His style that he pays homage to is boxing, which is coming from his father and his upbringing. He learned so many different styles of martial arts over the years, but there’s a huge boxing element that comes out. He’s been trained by Stick, who's a well rounded martial artist. So Daredevil does everything from Chinese martial arts to boxing to his acrobatic abilities. It’s all mixed in there. He never uses just one specific style.

And Frank Castle?

In Frank Castle, what you have is a tactically trained military personnel, he comes from that background. You see how he approaches things tactically, but he’s also got a very brutal mentality. Unlike Daredevil, he’s not afraid to cross the line. So he’s very efficient with guns and knives, very proficient in hand-to-hand combat. And his fighting style also has this sense that it alleviates pain for him as well. The way I saw it, it’s like he doing something for his family that he loss.

In Deadpool, how you'd create that epic final battle between Wade Wilson and Ajax? 

Honestly, I think the workshop fight is the most brutal fight in that movie, but it was trimmed down because it was a little too violent, but you can watch it in deleted scenes. What was fun about that final Deadpool/Ajax scene is their differences. Deadpool can feel pain and can’t die, and Ajax can’t feel pain but can die. You can see how one will shrug off pain and push through it, and one doesn't feel it, but is actually getting hurt.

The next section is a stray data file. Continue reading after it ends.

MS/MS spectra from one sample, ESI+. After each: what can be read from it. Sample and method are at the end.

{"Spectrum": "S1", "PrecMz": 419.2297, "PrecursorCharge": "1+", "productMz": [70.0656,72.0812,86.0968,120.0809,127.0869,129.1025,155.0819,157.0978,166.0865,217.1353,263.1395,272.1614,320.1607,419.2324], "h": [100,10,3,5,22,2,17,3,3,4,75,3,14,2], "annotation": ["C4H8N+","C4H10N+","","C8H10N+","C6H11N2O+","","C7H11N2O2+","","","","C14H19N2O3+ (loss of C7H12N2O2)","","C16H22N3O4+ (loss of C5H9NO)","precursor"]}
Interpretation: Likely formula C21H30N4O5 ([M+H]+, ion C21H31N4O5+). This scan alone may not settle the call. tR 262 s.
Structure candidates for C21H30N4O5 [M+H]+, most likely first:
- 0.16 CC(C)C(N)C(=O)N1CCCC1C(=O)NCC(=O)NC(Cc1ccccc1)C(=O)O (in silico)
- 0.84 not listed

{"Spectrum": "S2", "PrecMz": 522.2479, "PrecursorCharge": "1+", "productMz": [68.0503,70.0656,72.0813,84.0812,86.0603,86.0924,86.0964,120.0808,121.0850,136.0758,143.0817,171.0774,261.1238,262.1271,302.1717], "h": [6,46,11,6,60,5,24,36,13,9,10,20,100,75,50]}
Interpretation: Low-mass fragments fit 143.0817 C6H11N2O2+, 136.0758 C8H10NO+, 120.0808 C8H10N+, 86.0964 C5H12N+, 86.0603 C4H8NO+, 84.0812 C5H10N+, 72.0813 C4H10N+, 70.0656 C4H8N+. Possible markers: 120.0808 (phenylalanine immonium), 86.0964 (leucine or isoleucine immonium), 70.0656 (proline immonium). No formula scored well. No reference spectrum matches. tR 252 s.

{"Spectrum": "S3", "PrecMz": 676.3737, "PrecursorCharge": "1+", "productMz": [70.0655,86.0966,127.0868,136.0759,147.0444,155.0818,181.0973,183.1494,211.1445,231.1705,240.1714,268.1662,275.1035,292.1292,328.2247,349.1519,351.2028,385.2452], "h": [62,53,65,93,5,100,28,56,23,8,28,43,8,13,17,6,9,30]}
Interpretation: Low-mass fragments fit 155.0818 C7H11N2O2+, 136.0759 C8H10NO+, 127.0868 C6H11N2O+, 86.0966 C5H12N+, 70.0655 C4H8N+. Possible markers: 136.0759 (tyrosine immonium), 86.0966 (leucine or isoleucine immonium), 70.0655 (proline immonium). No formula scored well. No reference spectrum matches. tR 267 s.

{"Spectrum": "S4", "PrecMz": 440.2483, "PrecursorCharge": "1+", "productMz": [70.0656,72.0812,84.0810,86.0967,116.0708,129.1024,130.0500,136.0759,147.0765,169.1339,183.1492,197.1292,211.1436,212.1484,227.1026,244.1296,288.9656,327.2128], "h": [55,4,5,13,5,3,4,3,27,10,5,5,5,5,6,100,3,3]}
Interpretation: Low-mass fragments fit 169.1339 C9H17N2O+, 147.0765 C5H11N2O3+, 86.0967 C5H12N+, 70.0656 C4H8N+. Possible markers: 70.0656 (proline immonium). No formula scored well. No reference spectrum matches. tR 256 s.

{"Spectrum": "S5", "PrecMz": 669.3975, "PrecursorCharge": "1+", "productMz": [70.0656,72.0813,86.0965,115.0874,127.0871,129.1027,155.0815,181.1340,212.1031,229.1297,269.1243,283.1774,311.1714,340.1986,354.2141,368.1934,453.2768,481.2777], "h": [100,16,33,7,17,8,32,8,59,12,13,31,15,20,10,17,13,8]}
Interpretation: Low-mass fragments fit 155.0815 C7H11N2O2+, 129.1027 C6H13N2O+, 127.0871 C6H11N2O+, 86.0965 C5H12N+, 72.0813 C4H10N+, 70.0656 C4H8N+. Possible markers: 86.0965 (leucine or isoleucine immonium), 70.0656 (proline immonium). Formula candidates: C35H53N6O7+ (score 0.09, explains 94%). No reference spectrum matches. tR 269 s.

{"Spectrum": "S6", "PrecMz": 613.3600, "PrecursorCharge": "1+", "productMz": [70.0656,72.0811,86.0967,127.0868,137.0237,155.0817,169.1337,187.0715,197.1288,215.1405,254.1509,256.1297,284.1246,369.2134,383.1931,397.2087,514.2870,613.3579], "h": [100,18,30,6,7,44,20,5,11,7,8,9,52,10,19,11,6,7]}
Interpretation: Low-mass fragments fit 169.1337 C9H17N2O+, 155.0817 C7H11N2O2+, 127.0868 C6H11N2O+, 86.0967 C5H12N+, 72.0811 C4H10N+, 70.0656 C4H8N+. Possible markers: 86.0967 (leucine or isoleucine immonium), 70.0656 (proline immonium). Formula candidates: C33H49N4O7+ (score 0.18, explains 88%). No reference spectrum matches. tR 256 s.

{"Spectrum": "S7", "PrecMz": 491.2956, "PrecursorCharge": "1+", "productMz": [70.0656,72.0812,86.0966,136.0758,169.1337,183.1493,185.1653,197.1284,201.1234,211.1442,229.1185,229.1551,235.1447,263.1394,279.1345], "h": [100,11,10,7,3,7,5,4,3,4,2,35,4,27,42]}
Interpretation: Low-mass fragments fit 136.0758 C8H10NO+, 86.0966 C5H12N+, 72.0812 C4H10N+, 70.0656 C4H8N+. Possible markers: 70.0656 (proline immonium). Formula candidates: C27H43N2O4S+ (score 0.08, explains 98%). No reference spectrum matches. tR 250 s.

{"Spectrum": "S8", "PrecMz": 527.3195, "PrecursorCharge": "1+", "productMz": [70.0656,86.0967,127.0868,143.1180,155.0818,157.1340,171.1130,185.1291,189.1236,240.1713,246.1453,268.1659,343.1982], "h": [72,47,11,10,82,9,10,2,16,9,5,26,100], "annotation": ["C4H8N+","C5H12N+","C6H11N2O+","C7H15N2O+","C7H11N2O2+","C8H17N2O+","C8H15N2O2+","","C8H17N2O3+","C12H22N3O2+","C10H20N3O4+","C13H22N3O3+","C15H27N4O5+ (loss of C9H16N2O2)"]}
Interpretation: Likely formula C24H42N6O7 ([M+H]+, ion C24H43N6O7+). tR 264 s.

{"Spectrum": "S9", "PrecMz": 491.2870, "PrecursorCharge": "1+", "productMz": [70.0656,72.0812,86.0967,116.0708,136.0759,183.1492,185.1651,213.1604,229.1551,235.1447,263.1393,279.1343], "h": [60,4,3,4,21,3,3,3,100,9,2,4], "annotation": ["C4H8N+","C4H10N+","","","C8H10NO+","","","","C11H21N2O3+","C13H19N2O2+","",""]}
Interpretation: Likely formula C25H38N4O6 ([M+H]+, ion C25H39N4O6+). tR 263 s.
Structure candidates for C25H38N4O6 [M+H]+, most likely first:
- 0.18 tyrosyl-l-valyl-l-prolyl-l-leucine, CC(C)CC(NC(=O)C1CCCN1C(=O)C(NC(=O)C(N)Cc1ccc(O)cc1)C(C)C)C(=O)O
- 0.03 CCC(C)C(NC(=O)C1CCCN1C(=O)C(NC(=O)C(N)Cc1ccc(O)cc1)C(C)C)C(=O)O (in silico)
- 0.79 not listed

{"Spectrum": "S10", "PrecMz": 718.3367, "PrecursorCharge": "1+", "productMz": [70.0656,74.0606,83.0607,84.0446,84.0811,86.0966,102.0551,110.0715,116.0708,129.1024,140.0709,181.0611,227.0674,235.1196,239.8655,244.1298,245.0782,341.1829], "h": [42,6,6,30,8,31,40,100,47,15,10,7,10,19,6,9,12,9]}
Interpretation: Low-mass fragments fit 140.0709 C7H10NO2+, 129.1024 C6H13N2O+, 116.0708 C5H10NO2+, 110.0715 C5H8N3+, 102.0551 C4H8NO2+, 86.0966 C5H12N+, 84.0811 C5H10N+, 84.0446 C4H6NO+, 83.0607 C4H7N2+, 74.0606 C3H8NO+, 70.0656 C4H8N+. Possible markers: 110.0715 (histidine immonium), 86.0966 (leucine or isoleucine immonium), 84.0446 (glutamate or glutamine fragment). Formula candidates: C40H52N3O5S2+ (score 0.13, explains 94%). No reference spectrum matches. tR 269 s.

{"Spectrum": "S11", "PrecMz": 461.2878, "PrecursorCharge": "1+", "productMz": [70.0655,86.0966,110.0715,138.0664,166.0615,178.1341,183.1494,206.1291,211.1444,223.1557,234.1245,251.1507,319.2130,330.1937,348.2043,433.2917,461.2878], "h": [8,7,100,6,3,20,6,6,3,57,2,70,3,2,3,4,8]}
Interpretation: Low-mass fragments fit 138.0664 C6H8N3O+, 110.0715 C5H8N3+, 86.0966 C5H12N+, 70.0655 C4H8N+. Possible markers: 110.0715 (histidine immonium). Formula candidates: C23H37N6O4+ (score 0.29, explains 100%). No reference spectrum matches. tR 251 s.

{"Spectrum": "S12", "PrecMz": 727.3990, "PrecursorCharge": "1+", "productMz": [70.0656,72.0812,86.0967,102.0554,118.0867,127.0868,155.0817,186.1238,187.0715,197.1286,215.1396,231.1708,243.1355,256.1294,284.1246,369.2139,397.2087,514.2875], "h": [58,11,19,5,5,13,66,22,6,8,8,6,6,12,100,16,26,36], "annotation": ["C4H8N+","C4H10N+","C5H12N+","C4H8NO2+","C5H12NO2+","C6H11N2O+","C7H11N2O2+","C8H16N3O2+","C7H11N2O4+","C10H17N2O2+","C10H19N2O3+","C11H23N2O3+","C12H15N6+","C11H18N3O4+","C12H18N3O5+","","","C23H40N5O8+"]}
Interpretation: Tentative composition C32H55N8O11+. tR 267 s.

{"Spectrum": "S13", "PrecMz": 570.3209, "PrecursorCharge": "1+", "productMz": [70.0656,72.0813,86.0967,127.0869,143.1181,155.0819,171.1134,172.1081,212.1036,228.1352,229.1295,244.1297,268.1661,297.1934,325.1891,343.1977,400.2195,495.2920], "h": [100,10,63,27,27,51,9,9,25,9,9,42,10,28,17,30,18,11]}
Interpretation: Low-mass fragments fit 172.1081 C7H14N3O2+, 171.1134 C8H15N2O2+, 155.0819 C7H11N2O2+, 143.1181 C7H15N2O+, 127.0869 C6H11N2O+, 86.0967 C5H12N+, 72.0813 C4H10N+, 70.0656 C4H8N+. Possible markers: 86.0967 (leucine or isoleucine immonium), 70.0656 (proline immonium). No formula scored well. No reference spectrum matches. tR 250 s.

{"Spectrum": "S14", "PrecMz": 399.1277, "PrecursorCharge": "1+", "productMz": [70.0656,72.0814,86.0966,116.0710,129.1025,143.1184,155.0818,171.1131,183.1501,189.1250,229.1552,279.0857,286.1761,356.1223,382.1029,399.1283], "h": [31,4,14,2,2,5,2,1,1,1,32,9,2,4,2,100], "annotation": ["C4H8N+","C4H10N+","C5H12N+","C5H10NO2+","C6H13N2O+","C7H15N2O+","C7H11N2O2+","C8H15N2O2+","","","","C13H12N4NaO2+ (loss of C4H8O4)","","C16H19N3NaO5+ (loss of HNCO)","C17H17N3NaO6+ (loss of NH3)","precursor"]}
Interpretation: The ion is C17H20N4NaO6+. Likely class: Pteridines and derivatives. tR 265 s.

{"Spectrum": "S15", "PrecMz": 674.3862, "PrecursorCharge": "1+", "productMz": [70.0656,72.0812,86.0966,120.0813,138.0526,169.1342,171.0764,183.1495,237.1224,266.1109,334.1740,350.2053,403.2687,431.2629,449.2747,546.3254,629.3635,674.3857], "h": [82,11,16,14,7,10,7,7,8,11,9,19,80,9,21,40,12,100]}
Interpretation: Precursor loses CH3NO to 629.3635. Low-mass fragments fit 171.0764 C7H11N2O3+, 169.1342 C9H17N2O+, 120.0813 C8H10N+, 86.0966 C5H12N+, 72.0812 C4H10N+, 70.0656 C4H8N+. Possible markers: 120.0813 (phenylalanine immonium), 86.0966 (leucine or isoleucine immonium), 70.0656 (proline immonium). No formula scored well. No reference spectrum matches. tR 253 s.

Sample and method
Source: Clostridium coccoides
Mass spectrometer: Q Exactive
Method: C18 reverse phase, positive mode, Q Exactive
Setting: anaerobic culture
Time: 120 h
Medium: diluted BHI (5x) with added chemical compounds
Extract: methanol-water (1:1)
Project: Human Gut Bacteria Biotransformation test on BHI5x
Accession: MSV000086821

How long did it take to film?

That sequence took about three days of second unit and two days of first unit. We had a very tight schedule. We had about a month of training the actors for each of their sequences. So Ed [Skrein] would come in a work nonstop for both his sequences. And Ryan Reynolds has a photographic memory; he'd do something three or four times and remember it very well. We had Alex Kyshkovych, Ryan’s main stunt double, and Adrian Hind, his second stunt double, doing great work. And Jeffrey Robinson doubled Ed Skrien, and was great. 

What's next for you?

I'm done with Daredevil now, and I just finished working on Pacific Rim 2, and we're starting to prep Deadpool 2.

How are these projects looking to you?

I think they're going to be amazing. For Pacific Rim 2, Guillermo del Toro has a great vision. I’m really excited for it. As for Deadpool 2, we’re pushing the story forward.  I don’t know who the bad guy is, but Cable will be part of the film.

Going back to Daredevil, any shout outs you'd like to give?

I’d love to give a shout out to our assistant stunt coordinator Eric Linden, who's also Jon Berenthal’s double, Roberto Gutierrez, our assistant fight coordinator, and Joe Ross, our head stunt rigger, Then our stunt doubles; Chris Broussard, who's Charlie Cox's stunt double, Aja Frary, who doubles Rosario Dawson's character, and Lauren Mary Kim, who’s Elodie Young's stunt double. 

ABOUT THE AUTHOR

Bryan Abrams

Bryan Abrams is the Editor-in-chief of The Credits. He's run the site since its launch in 2012. He lives in New York.